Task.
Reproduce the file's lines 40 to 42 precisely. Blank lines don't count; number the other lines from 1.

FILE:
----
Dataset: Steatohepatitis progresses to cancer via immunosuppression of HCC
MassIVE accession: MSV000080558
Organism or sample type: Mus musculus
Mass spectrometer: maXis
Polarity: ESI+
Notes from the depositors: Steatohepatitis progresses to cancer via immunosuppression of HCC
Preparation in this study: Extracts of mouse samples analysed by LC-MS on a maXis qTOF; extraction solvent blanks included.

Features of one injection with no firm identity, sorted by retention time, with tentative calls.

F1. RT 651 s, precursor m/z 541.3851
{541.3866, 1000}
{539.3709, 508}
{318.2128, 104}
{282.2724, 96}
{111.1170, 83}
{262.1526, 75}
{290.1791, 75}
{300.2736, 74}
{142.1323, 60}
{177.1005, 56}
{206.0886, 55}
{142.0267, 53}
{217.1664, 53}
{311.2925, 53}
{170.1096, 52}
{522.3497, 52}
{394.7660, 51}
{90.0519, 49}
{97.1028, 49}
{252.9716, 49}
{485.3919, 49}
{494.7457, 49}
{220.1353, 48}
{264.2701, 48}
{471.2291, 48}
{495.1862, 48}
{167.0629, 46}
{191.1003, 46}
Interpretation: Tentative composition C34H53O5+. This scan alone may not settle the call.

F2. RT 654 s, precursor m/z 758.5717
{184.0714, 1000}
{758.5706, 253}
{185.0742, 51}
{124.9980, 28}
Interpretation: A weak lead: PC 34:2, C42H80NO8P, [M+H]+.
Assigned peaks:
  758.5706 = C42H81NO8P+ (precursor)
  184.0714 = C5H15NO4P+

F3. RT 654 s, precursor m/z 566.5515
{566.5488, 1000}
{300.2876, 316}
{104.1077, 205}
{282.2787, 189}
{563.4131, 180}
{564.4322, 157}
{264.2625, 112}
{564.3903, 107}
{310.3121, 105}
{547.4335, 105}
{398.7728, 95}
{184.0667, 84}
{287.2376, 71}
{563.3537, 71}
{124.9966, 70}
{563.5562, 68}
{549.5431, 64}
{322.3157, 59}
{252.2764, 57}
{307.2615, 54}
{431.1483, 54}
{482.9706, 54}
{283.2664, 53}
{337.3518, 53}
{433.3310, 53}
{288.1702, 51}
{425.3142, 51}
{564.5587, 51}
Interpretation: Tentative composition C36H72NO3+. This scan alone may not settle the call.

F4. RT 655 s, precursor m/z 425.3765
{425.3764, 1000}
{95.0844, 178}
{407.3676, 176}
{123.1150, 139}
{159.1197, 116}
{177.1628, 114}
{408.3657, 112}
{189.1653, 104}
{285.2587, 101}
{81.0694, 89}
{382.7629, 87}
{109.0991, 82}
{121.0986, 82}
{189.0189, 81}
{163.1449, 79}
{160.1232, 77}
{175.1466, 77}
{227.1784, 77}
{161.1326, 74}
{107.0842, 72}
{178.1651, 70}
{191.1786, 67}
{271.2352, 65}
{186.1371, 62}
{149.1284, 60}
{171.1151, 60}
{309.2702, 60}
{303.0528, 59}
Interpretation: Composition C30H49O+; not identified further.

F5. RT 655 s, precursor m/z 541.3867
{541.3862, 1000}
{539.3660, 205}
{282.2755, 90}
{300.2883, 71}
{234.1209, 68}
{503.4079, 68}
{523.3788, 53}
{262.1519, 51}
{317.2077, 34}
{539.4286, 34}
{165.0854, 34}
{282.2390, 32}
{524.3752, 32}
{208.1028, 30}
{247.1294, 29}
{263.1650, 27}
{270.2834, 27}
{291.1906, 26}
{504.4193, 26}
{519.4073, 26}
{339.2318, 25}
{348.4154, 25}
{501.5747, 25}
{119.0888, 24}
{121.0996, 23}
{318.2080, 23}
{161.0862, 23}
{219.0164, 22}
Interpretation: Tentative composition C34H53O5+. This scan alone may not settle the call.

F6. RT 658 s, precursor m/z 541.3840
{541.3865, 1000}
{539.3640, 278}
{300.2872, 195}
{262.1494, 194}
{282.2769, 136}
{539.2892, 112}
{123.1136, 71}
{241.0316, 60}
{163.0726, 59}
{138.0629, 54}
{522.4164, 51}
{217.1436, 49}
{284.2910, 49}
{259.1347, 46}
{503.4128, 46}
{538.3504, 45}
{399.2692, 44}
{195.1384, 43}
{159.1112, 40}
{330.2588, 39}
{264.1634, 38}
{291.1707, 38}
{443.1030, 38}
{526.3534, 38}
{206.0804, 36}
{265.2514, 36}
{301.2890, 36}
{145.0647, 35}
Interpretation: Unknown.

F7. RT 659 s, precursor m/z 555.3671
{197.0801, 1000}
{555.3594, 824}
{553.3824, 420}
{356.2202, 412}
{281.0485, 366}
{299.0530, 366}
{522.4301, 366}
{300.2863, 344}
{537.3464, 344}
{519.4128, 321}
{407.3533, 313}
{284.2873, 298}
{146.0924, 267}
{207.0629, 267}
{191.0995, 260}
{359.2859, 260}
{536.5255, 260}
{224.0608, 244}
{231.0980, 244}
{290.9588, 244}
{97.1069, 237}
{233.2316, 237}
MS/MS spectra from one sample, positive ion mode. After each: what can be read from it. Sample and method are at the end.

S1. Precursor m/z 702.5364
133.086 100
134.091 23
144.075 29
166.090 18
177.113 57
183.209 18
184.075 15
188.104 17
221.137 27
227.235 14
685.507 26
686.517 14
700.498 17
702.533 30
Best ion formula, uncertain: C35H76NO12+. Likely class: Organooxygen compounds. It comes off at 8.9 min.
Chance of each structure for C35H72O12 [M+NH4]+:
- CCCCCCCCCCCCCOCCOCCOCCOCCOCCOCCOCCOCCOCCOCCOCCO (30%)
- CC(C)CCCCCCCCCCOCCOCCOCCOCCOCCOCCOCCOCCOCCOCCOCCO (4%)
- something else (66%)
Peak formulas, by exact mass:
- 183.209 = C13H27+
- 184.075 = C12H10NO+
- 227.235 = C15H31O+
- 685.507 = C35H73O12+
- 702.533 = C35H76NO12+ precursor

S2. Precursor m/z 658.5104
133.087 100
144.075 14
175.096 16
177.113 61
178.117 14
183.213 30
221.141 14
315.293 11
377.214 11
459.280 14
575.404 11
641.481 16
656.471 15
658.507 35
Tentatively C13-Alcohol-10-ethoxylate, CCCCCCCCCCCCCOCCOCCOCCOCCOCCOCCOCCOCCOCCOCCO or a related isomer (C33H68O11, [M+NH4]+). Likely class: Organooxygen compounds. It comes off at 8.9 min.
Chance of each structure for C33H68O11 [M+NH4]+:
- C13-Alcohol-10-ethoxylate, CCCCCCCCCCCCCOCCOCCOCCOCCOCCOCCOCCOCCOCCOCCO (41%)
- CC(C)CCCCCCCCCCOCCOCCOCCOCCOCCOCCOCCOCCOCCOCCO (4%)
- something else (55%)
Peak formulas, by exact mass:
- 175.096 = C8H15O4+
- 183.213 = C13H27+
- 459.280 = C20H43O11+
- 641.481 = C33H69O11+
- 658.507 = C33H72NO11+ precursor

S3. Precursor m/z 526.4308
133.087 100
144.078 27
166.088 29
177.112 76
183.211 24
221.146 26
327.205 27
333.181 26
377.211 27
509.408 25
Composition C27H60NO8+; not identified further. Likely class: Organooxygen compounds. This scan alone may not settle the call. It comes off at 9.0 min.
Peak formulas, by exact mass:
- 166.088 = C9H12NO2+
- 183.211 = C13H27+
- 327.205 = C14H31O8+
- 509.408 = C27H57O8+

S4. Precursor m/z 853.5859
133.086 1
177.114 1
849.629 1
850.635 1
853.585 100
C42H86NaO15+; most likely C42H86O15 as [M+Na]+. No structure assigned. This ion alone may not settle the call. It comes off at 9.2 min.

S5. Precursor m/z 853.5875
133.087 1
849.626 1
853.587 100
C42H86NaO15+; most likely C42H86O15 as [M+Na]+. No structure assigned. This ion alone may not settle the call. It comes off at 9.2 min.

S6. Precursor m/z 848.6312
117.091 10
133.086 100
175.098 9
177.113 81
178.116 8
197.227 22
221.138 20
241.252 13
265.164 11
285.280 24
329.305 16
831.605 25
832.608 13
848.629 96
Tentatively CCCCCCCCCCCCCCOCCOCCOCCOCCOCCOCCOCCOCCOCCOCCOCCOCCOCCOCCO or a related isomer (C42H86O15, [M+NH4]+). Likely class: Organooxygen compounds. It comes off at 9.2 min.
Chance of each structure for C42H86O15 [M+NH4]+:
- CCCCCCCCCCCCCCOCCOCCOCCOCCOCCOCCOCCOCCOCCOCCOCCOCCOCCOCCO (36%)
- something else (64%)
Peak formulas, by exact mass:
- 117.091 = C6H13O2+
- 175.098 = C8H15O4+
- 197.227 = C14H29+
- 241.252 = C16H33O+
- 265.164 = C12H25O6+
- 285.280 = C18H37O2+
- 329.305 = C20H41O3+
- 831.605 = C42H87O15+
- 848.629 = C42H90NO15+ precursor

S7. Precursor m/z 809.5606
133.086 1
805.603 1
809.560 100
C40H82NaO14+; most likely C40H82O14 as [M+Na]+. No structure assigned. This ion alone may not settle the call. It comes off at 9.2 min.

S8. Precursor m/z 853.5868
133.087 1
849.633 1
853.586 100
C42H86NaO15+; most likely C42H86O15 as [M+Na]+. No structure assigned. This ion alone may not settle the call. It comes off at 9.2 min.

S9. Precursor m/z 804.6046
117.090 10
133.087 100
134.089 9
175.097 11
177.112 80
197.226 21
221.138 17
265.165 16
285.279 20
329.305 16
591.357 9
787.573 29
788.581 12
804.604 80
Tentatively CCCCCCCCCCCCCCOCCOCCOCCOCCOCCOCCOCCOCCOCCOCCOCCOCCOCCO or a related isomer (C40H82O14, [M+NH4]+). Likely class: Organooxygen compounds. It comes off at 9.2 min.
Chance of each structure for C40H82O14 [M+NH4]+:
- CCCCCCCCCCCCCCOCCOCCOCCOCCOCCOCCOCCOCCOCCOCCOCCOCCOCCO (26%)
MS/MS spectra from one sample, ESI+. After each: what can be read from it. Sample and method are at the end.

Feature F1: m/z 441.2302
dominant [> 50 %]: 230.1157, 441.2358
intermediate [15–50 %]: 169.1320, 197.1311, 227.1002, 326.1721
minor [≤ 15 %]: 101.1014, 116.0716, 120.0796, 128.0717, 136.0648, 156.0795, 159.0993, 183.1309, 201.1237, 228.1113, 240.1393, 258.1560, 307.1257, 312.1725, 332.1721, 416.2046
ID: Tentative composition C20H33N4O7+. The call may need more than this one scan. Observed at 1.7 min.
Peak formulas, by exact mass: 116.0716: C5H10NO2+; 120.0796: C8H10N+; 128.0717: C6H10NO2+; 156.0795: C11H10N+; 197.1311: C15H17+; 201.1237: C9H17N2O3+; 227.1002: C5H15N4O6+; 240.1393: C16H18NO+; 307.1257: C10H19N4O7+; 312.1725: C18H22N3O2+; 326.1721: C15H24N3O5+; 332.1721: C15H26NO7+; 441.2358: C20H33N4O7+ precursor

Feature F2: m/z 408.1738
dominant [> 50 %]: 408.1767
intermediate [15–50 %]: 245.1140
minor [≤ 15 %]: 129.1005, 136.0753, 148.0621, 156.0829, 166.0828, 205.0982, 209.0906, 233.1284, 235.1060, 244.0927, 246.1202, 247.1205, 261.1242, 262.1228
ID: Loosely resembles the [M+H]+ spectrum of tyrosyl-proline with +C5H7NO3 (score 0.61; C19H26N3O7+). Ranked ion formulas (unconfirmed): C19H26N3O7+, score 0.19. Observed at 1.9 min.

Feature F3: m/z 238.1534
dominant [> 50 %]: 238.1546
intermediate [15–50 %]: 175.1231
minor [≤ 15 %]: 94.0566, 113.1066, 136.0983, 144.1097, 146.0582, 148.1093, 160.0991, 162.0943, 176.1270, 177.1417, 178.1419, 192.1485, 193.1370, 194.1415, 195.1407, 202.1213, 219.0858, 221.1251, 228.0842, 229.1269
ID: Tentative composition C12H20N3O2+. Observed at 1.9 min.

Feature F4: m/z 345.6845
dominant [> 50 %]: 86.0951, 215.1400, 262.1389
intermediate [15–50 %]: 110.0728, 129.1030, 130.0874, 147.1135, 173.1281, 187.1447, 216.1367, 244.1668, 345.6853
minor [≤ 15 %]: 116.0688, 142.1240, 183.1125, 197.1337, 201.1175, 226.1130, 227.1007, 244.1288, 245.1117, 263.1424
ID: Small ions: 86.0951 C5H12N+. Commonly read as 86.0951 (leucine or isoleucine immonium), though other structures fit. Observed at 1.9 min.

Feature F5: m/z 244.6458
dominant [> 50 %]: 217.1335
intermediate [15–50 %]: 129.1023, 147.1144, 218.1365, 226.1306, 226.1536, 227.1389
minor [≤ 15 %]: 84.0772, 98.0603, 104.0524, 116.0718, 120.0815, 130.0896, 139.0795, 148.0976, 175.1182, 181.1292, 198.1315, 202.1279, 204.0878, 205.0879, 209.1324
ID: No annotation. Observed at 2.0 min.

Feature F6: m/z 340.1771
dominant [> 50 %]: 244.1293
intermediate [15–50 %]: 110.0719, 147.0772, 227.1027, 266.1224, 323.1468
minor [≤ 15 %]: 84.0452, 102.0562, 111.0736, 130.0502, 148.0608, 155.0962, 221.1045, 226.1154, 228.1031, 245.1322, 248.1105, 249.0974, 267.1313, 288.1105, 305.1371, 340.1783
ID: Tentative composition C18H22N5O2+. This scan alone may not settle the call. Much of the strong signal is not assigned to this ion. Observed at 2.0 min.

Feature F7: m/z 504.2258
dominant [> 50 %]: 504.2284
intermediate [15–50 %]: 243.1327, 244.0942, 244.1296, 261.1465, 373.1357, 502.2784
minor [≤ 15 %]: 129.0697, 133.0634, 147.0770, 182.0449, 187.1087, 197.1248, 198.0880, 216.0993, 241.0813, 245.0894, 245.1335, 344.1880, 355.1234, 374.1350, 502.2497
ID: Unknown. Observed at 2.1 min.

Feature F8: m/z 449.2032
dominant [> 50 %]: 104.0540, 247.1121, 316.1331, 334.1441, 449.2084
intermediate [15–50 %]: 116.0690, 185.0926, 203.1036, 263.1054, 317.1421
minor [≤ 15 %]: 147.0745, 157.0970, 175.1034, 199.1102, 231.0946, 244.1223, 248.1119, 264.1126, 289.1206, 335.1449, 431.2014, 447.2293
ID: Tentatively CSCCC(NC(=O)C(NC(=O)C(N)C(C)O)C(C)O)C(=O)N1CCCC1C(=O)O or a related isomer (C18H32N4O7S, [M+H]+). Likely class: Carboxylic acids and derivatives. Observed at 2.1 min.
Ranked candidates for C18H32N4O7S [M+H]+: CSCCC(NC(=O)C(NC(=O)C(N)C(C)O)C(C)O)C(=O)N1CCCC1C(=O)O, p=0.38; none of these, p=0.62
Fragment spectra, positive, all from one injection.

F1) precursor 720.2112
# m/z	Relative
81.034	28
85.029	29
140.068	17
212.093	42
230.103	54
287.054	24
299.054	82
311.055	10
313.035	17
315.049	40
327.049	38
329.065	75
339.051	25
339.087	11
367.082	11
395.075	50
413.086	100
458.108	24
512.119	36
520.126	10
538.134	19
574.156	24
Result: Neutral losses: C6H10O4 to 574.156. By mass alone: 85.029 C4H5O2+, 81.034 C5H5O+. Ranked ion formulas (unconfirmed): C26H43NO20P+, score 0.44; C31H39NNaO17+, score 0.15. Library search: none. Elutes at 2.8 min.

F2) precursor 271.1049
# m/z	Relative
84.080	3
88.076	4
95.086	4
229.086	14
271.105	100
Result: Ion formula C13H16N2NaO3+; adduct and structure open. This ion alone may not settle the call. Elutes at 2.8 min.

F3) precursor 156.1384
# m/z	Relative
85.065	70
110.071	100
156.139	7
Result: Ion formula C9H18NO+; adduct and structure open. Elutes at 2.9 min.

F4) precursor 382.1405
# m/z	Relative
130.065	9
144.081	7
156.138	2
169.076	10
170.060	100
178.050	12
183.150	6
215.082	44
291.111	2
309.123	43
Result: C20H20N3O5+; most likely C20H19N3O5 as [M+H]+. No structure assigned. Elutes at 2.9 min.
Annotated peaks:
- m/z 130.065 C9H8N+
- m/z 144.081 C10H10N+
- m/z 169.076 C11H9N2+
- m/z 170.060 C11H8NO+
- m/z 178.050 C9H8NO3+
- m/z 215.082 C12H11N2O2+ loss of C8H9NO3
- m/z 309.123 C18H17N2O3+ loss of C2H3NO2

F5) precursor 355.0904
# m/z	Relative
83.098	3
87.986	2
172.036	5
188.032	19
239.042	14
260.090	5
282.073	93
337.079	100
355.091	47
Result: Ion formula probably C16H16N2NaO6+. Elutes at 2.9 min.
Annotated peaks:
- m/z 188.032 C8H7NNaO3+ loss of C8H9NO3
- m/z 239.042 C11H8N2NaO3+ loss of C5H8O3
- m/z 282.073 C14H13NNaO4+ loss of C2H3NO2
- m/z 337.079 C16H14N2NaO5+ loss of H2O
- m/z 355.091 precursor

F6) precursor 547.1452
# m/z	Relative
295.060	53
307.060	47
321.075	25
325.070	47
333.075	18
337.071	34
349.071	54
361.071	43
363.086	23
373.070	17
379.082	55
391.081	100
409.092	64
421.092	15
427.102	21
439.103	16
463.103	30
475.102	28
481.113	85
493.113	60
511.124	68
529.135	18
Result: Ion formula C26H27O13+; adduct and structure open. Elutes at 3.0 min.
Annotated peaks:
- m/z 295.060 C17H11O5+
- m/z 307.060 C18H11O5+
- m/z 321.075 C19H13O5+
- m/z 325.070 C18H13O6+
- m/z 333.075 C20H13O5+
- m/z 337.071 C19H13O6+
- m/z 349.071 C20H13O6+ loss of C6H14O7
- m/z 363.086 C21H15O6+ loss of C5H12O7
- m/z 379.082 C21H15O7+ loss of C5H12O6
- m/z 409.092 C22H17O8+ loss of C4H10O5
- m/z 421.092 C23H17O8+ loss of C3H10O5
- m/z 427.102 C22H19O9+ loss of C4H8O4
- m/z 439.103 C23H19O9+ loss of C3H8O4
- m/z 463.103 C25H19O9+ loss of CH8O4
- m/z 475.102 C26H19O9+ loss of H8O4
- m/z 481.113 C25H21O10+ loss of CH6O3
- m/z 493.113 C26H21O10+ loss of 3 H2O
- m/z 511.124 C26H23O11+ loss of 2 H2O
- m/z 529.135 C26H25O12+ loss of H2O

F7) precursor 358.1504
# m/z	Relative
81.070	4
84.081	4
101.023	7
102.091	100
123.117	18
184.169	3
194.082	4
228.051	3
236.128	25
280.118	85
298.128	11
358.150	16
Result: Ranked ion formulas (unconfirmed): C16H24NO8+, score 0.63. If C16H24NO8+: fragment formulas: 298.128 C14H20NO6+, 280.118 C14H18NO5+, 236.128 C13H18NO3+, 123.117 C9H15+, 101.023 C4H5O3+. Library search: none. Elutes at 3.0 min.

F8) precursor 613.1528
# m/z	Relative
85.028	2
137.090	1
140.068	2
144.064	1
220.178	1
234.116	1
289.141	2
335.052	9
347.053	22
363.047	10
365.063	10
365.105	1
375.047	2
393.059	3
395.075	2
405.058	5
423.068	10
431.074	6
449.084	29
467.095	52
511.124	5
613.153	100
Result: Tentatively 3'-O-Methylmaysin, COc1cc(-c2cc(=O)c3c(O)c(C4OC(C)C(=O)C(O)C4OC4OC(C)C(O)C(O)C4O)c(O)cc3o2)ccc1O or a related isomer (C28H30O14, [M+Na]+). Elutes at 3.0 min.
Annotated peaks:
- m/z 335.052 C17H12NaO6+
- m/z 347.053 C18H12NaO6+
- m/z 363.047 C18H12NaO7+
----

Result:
{184.0714, 1000}
{758.5706, 253}
{185.0742, 51}